Nearly a year ago, amid concerns about how to prevent transmission of the virus causing Covid-19, scientists were beginning to conclude that rigorous disinfection of surfaces — say, fogging them or deep-cleaning with bleach — was overkill.
Academics were warning that the risk of so-called fomite transmission was wildly overblown. In the fall, research from Israel and Italy found that the virus couldn’t even be cultured from surfaces in hospital infectious disease units. By February of this year, the editorial board of Nature was openly urging the Centers for Disease Control and Prevention to update its guidelines.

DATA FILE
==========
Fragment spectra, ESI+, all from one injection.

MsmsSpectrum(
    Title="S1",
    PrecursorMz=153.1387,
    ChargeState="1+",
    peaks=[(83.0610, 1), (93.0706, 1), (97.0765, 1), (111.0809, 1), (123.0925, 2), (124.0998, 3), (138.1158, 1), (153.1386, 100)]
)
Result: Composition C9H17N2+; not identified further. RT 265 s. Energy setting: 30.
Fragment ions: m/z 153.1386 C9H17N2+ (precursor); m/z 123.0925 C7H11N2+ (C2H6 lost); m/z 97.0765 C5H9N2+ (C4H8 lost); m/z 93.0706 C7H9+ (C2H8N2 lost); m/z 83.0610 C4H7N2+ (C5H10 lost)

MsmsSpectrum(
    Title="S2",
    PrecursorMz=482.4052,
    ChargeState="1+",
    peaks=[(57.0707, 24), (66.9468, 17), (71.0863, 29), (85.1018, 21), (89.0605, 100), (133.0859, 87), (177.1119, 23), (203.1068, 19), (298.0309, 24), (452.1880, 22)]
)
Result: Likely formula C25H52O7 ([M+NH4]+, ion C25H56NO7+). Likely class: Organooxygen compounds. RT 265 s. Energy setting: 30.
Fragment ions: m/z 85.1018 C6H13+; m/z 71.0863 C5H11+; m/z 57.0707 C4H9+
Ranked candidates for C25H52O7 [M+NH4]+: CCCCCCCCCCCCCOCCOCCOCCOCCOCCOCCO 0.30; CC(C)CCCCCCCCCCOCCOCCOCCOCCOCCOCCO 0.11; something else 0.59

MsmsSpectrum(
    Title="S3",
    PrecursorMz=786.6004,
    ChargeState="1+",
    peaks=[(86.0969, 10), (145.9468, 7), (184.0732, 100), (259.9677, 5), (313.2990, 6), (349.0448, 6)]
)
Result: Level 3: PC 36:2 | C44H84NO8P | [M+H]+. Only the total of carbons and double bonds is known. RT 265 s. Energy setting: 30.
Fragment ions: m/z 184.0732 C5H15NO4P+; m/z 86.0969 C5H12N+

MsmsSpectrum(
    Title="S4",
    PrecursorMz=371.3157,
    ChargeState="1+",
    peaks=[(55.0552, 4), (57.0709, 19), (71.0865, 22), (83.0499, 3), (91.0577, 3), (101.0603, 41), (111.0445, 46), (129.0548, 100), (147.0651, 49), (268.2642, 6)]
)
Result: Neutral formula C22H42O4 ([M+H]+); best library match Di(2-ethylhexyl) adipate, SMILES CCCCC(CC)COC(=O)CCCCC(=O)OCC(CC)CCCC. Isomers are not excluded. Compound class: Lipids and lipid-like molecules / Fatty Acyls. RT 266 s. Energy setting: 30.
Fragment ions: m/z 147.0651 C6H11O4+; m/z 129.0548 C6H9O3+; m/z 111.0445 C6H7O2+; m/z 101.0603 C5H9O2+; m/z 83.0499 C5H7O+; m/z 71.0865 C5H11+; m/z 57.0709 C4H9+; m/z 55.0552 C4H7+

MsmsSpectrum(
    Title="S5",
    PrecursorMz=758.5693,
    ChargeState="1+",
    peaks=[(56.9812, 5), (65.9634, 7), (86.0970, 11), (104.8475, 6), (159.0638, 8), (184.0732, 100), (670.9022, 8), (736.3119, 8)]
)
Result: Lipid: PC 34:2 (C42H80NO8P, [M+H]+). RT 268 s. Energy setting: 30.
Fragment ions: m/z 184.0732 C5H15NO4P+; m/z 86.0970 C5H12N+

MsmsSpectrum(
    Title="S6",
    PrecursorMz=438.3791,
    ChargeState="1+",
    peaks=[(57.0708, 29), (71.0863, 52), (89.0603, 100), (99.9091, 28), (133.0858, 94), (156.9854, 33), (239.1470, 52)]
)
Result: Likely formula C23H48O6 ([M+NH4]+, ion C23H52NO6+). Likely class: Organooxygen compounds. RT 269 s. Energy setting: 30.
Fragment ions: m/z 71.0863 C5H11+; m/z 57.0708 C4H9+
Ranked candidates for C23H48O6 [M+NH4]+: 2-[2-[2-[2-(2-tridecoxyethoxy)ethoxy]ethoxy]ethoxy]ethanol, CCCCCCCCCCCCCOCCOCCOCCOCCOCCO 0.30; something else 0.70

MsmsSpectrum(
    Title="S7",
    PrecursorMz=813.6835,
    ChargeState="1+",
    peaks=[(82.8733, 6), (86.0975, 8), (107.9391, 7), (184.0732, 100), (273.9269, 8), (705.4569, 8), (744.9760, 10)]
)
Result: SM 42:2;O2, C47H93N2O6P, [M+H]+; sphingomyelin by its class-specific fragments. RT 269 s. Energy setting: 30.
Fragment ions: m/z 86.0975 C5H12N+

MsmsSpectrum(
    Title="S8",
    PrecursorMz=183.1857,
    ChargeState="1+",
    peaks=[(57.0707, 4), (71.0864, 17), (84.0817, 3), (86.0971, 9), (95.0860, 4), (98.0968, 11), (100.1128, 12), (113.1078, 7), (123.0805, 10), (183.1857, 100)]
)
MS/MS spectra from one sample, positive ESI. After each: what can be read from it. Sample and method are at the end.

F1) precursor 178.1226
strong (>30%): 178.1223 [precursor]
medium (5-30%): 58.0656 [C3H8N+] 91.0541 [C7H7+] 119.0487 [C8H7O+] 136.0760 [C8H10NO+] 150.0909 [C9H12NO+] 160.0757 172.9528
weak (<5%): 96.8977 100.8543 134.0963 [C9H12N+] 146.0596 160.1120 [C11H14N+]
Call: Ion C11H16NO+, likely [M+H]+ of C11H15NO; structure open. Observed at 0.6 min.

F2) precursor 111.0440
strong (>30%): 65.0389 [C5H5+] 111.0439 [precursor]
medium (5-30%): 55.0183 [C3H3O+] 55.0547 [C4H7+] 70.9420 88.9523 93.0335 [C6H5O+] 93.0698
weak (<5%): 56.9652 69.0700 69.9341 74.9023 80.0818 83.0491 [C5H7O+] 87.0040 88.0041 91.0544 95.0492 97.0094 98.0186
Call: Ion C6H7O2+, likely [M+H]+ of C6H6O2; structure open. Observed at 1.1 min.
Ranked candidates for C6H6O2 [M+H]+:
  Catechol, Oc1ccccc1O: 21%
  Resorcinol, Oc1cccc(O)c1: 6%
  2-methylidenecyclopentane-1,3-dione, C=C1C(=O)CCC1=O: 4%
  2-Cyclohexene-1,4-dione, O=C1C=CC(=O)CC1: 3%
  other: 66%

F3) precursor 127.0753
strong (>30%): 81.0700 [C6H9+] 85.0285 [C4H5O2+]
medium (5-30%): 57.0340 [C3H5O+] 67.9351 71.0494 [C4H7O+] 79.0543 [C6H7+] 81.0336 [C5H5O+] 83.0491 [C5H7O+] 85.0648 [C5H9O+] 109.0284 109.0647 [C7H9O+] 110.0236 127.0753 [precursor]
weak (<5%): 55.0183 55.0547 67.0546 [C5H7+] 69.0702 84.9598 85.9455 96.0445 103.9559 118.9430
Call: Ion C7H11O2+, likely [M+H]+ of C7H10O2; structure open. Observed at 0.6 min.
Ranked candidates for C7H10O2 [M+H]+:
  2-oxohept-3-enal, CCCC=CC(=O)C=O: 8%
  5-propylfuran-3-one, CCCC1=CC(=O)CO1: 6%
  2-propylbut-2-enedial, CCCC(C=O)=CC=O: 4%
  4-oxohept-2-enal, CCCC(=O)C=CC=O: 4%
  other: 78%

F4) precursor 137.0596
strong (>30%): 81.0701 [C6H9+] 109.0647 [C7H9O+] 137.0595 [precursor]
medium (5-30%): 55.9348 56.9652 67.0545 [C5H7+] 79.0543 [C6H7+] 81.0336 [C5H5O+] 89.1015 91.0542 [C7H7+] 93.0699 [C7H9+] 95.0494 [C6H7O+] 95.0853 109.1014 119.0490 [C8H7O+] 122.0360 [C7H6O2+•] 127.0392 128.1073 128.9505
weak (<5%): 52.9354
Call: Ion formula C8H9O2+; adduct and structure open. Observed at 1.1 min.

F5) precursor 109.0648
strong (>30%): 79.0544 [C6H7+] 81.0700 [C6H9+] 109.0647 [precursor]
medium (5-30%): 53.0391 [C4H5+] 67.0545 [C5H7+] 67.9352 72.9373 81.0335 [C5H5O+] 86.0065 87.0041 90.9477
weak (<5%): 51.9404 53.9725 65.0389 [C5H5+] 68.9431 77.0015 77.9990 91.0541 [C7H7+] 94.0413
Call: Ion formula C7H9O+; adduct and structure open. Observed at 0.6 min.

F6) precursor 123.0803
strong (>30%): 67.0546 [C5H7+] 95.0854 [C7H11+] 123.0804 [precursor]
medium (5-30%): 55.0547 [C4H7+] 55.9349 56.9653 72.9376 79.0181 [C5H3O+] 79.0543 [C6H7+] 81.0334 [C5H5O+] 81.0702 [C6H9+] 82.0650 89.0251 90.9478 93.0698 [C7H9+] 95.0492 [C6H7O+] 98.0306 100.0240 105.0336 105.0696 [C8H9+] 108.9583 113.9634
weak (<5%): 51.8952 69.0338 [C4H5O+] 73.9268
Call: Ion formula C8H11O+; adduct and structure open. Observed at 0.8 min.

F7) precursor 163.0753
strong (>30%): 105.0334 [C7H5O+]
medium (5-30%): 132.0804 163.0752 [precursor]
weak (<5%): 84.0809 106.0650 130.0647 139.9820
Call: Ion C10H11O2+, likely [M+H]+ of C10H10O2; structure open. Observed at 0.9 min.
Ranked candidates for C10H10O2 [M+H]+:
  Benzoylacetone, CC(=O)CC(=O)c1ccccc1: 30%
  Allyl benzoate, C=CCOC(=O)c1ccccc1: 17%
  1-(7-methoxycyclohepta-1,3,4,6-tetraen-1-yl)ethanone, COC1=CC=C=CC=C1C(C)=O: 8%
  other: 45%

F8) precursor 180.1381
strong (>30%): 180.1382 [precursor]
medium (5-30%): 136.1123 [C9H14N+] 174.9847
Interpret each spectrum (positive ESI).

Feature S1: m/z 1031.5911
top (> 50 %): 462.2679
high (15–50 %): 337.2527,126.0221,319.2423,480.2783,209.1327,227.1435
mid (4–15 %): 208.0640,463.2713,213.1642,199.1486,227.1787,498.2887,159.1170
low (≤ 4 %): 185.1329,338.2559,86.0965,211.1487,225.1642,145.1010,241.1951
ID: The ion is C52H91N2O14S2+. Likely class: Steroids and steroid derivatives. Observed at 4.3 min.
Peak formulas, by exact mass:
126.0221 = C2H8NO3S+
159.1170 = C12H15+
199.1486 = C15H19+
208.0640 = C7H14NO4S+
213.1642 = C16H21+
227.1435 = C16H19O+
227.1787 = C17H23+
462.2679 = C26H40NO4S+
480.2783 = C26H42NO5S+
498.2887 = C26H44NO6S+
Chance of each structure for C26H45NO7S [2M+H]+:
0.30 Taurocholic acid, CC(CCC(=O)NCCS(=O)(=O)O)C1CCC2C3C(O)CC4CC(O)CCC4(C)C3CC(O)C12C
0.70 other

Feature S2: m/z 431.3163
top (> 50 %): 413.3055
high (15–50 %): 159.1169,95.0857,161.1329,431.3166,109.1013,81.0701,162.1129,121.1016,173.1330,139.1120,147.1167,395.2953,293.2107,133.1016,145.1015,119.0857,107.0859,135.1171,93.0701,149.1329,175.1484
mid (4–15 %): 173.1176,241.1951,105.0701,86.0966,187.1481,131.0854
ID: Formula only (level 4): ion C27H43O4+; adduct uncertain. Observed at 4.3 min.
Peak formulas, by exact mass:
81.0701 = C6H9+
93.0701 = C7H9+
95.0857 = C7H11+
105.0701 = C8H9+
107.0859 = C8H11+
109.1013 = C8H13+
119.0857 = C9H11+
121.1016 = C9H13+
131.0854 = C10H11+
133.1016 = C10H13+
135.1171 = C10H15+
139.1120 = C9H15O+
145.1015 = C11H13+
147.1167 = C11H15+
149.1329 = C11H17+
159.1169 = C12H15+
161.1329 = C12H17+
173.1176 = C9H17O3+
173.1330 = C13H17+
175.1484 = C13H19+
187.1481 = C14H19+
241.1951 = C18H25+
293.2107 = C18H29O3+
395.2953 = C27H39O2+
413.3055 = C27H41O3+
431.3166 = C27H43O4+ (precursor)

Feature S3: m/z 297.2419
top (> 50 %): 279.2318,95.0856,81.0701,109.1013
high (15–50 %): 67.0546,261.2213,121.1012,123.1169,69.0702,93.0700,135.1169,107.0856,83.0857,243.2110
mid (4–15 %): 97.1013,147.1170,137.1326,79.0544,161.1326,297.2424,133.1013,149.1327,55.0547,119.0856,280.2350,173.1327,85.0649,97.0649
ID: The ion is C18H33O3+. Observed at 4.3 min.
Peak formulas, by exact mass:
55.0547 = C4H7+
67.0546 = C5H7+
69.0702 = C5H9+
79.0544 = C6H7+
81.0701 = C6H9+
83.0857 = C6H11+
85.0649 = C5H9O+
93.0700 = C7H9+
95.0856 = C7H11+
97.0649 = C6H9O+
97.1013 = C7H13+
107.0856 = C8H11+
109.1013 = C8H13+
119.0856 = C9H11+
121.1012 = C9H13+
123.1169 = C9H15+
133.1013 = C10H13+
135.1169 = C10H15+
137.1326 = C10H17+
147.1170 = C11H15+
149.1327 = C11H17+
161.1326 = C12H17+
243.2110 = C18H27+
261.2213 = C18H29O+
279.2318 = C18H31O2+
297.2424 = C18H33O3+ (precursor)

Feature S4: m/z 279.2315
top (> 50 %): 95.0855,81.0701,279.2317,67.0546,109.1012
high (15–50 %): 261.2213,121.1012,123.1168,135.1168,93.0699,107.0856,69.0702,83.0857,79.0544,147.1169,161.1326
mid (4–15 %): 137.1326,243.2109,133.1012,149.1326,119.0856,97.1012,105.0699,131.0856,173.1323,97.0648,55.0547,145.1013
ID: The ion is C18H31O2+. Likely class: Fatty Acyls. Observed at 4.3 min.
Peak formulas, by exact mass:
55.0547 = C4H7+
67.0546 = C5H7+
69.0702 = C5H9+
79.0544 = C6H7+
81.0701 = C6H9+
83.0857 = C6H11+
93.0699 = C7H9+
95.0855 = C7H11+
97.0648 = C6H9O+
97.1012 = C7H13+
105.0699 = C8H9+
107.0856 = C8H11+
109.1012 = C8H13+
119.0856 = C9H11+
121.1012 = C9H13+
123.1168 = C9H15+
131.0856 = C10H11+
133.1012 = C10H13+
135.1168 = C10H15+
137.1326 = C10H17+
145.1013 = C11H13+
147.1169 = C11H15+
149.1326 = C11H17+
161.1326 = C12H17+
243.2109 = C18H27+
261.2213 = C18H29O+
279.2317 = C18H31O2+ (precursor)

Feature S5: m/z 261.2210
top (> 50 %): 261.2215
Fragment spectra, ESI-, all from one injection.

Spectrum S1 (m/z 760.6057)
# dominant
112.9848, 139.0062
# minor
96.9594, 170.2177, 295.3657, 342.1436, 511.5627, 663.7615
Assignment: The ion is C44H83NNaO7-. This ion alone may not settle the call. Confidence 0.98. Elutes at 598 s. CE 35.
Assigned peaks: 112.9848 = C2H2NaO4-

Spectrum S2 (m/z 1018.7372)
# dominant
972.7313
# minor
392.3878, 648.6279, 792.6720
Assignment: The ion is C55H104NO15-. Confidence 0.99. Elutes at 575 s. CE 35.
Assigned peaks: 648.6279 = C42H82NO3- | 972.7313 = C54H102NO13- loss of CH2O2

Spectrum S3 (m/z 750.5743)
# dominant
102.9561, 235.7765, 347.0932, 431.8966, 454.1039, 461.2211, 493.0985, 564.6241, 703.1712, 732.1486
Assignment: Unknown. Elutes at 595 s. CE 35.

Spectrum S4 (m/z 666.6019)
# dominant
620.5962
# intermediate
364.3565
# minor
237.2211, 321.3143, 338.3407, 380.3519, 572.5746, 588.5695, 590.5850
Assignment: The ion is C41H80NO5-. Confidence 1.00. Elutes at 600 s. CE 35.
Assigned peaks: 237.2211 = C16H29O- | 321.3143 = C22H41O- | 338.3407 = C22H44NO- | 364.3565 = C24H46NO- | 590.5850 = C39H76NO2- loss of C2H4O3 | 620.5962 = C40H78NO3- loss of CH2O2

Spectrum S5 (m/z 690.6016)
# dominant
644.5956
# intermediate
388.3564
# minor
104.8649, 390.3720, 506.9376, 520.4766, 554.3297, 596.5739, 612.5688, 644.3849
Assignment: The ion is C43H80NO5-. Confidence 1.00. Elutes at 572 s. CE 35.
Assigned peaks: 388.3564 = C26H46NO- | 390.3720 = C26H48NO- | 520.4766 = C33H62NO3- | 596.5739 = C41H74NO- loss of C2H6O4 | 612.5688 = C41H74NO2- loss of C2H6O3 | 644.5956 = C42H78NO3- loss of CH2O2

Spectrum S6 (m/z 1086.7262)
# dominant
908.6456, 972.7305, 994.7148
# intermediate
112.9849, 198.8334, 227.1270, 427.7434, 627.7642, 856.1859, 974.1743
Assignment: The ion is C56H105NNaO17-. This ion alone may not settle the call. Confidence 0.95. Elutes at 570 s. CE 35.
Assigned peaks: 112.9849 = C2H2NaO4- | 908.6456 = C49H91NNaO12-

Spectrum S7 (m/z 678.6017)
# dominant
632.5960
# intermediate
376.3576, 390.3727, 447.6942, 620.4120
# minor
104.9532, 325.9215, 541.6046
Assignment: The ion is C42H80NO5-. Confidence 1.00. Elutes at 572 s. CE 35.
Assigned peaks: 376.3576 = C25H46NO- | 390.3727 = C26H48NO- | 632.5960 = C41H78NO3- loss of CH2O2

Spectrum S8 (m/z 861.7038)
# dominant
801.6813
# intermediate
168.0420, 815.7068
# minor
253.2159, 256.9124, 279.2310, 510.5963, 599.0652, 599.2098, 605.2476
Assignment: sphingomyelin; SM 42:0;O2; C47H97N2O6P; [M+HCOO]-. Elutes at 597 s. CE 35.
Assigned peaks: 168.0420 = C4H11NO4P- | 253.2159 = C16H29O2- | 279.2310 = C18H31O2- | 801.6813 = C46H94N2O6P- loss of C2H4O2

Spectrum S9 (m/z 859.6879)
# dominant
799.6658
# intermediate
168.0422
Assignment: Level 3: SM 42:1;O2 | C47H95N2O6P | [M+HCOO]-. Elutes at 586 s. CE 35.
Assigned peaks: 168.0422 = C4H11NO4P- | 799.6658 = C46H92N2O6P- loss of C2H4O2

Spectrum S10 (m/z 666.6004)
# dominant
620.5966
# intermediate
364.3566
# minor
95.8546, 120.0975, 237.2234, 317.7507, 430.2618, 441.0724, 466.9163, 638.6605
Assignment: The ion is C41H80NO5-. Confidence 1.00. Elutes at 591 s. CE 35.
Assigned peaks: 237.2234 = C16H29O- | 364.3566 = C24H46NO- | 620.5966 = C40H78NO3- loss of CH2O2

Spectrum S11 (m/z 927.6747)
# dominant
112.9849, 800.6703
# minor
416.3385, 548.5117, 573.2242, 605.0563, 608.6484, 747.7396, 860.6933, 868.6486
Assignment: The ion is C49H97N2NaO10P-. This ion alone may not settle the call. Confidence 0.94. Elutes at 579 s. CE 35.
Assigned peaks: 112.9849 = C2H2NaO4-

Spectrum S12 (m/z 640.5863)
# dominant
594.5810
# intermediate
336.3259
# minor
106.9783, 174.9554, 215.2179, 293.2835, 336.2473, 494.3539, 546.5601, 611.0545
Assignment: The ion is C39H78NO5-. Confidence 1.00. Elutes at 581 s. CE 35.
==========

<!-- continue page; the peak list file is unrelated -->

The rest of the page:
The CDC did so — last month.
That so much time passed before the nation’s leading public health agency took a stand on an issue that seemed patently obvious to others was puzzling. But it was hardly an isolated incident.
After months of pleas from scientists, the CDC acknowledged last week that Covid-19 can be spread through small particles floating in the air — an acknowledgment that came more than a year after some experts began warning that the virus is airborne. Separately, it took three months after Covid-19 vaccines began going into arms before the CDC issued its first attempt at outlining the activities vaccinated people could safely undertake. [Continue reading…]